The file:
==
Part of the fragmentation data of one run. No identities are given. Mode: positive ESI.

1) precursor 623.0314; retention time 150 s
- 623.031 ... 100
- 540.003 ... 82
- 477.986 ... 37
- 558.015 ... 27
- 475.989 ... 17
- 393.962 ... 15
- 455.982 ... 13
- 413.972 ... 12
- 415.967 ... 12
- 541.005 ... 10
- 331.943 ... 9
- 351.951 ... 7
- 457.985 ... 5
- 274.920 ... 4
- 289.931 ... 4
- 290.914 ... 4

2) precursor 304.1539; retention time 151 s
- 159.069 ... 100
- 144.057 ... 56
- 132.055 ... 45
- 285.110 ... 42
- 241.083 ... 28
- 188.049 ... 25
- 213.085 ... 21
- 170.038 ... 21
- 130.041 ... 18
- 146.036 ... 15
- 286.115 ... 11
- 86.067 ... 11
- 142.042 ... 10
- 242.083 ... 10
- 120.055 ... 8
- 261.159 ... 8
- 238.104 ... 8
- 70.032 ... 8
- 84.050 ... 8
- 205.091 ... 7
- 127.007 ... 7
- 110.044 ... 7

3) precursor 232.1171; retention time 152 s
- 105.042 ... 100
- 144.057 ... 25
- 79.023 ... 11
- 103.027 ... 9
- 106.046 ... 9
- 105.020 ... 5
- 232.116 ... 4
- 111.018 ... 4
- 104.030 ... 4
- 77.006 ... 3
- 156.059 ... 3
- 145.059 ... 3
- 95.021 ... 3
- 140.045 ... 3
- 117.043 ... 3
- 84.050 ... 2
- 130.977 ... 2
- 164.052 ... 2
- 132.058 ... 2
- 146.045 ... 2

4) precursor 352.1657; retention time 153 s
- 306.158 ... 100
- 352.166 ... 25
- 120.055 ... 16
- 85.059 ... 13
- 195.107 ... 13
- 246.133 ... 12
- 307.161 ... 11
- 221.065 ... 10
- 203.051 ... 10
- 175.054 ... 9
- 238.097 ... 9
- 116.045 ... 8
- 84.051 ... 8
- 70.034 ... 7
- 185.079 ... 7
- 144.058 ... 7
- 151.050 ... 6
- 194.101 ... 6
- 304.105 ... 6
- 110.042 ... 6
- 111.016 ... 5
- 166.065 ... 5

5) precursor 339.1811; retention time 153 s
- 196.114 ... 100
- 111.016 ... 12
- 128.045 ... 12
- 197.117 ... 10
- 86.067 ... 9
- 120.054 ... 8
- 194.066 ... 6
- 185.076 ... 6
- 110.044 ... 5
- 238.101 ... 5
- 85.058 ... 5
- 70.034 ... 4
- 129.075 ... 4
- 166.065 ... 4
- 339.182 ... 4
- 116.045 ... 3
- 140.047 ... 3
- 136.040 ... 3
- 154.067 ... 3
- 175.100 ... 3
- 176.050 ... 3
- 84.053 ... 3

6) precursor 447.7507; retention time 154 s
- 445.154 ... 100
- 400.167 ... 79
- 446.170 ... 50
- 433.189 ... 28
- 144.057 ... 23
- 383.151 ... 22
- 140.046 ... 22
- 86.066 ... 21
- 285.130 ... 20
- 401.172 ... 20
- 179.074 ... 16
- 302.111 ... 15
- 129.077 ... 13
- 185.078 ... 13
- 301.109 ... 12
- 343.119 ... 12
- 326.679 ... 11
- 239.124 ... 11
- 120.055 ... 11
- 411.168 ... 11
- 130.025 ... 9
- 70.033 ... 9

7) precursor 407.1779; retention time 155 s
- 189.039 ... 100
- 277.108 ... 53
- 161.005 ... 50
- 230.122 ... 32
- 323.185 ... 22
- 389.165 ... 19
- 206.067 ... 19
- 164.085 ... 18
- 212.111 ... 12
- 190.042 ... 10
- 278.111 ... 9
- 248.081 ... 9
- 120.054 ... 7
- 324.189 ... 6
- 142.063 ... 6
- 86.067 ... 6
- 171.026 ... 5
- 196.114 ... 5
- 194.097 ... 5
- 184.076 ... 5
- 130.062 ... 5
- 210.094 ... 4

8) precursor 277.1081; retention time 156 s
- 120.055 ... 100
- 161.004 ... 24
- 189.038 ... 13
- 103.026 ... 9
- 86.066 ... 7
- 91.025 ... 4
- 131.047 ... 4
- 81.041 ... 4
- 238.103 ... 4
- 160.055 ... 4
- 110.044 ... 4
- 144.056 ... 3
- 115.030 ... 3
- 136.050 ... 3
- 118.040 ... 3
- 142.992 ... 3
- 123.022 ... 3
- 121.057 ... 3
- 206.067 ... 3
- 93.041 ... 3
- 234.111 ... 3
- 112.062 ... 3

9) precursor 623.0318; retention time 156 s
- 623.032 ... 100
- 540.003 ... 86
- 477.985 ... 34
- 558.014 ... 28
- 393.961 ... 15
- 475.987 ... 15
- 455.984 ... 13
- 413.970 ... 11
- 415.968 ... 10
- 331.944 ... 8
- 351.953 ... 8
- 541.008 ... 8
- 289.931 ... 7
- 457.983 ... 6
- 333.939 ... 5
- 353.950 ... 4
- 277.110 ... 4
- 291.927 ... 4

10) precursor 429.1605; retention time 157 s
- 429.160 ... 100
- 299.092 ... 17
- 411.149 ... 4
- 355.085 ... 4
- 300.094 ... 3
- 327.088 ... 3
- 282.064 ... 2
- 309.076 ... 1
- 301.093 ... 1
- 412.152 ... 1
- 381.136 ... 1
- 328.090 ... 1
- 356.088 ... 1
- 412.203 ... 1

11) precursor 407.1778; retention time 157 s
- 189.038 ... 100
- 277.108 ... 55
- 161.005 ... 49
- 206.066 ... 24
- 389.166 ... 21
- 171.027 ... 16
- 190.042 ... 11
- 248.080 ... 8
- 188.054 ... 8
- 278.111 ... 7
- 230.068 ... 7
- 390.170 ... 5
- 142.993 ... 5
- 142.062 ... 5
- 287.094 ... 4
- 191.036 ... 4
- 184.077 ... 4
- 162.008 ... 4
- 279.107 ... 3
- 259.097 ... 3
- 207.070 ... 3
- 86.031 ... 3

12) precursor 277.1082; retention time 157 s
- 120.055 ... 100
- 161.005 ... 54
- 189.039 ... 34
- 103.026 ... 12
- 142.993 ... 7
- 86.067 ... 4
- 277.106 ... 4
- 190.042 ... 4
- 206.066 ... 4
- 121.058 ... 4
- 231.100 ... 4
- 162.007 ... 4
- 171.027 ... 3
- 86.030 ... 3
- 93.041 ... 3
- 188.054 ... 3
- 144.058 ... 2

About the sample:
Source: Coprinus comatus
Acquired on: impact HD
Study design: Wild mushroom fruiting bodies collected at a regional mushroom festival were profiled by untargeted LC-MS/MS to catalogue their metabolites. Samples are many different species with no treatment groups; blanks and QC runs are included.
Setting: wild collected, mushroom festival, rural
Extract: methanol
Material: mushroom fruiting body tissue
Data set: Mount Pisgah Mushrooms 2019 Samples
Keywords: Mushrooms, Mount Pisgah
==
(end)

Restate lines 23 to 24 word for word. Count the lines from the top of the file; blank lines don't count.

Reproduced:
- 285.110 ... 42
- 241.083 ... 28